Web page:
Davis sentenced to probation 

Published 11:06 pm Sunday, February 24, 2019

Former Tryon Fire Chief sentenced Thursday morning 


ASHEVILLE—Former Tryon Fire Chief and Town Manager Joey Davis will spend the next year on probation for a federal charge of misprision.  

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Davis pleaded guilty last October and had his sentencing hearing Thursday morning in Asheville.  

He was also fined $100 and court costs.  

Davis was charged federally after it was discovered he used town credit cards to pay former Tryon Commissioner Roy Miller’s personal bills in 2016 to the tune of $1,827, according to federal records.  

Miller resigned his position as commissioner in June 2017 and later pleaded guilty in federal court. The town fired Davis in January 2016.  

Miller was originally charged with conspiracy to commit federal program fraud, federal program fraud, extortion under color of official right and witness tampering. Miller was sentenced to 41 months in federal prison. Davis was originally charged with conspiracy to commit federal program fraud. The two were charged in April 2016.  

Davis’ misprision charge he pleaded guilty to is defined as having knowledge of the actual commission of a felony cognizable by a court of the United States and conceals and does not as soon as possible make known the same to some judge or other person in civil or military authority.  

Davis’ attorney, Stephen Lindsay, said that if Davis had told a judge or federal officer after he used the town funding to pay Miller’s bills, it would not have been a crime.  

The charge could have meant Davis spent up to six months in federal prison, but the federal prosecutor requested Davis only serve probation because of his cooperation in the case.  

According to the government’s sentencing memorandum, submitted by Assistant United State’s Attorney Richard Lee Edwards, Davis rendered complete and substantial cooperation to law enforcement agents and to the United States Attorney’s Office in their investigation.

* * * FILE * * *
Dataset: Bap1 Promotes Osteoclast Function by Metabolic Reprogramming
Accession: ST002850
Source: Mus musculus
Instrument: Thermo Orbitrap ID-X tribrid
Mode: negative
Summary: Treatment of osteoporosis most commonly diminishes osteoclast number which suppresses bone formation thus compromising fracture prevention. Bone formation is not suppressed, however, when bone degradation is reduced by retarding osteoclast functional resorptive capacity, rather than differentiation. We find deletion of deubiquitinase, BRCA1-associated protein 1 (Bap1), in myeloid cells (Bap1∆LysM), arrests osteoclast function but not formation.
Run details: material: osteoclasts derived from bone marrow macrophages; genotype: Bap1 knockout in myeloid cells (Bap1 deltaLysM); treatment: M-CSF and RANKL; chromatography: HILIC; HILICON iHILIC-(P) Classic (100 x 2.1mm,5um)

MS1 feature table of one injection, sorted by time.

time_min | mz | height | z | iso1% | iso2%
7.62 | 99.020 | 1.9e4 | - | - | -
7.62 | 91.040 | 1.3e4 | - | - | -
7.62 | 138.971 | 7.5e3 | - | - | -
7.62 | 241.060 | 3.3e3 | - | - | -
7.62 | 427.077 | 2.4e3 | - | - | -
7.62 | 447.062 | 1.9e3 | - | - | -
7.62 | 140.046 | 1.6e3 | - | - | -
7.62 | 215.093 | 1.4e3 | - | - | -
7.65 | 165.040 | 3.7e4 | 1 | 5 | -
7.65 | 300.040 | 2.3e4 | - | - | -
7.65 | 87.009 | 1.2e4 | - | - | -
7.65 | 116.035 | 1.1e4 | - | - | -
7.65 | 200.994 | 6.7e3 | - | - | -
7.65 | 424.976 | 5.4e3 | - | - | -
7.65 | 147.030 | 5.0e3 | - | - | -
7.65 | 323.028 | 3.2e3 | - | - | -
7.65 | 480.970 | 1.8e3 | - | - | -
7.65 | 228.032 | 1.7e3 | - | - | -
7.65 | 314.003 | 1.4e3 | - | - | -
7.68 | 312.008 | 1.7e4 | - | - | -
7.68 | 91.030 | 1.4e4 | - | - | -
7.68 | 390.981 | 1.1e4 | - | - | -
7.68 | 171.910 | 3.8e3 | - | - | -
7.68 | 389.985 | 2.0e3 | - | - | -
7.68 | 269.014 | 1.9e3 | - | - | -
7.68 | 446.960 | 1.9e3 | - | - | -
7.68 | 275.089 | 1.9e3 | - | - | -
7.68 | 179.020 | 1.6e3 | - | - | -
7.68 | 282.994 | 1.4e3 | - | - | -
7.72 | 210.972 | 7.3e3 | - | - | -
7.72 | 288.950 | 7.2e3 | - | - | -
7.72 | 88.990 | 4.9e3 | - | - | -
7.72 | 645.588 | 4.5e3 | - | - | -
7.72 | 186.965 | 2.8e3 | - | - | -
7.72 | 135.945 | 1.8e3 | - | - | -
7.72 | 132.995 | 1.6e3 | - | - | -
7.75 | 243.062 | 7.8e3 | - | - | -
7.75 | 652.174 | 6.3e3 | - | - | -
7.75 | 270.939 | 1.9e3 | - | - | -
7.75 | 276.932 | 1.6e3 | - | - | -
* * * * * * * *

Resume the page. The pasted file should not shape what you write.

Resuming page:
“This cooperation included his preserving and handing over his stored electronic communications and other records,” Edwards said. “He also agreed to wear a concealed recording device and to meet on two occasions with the co-defendant and main subject of this investigation, Tryon Town Councilman Leroy Miller.”  

Edwards goes on to say Davis recorded inculpatory statements by Miller, including Miller’s instructions to destroy evidence and Miller’s admission that he had already done the same thing to evidence in Miller’s possession.  

“Davis was fully candid and cooperative at all times with the government, starting with his very first interview with an SBI (State Bureau of Investigation) agent,” Edwards said. “He was also prepared to testify if Mr. Miller had gone to trial, and the government believes he would have been a very credible witness.”  

In Lindsay’s memorandum to the court, he said Davis’ case is rare and unusual involving the misconduct of public officials.  

“As revealed in the original indictment, Miller used his position on the town council to leverage and extort money and other things of value from various members of the public, including Mr. Davis,” Lindsay said. “Mr. Davis made numerous payments to Miller (over) the years until he had exhausted his personal funds. Out of fear for what Miller could do to him, Davis paid some of Miller’s personal funds using Tryon funds and/or credit.”  

Lindsay went on to say that Davis was not the only individual who Miller was leveraging for money and that local officials were aware that Miller was using his position of power for his own financial gain. The federal documents listed several letters of support for Davis from area people and officials, including from a former councilperson. The former councilperson said that local officials were aware of what was occurring, saying that Miller was “blackmailing” Davis.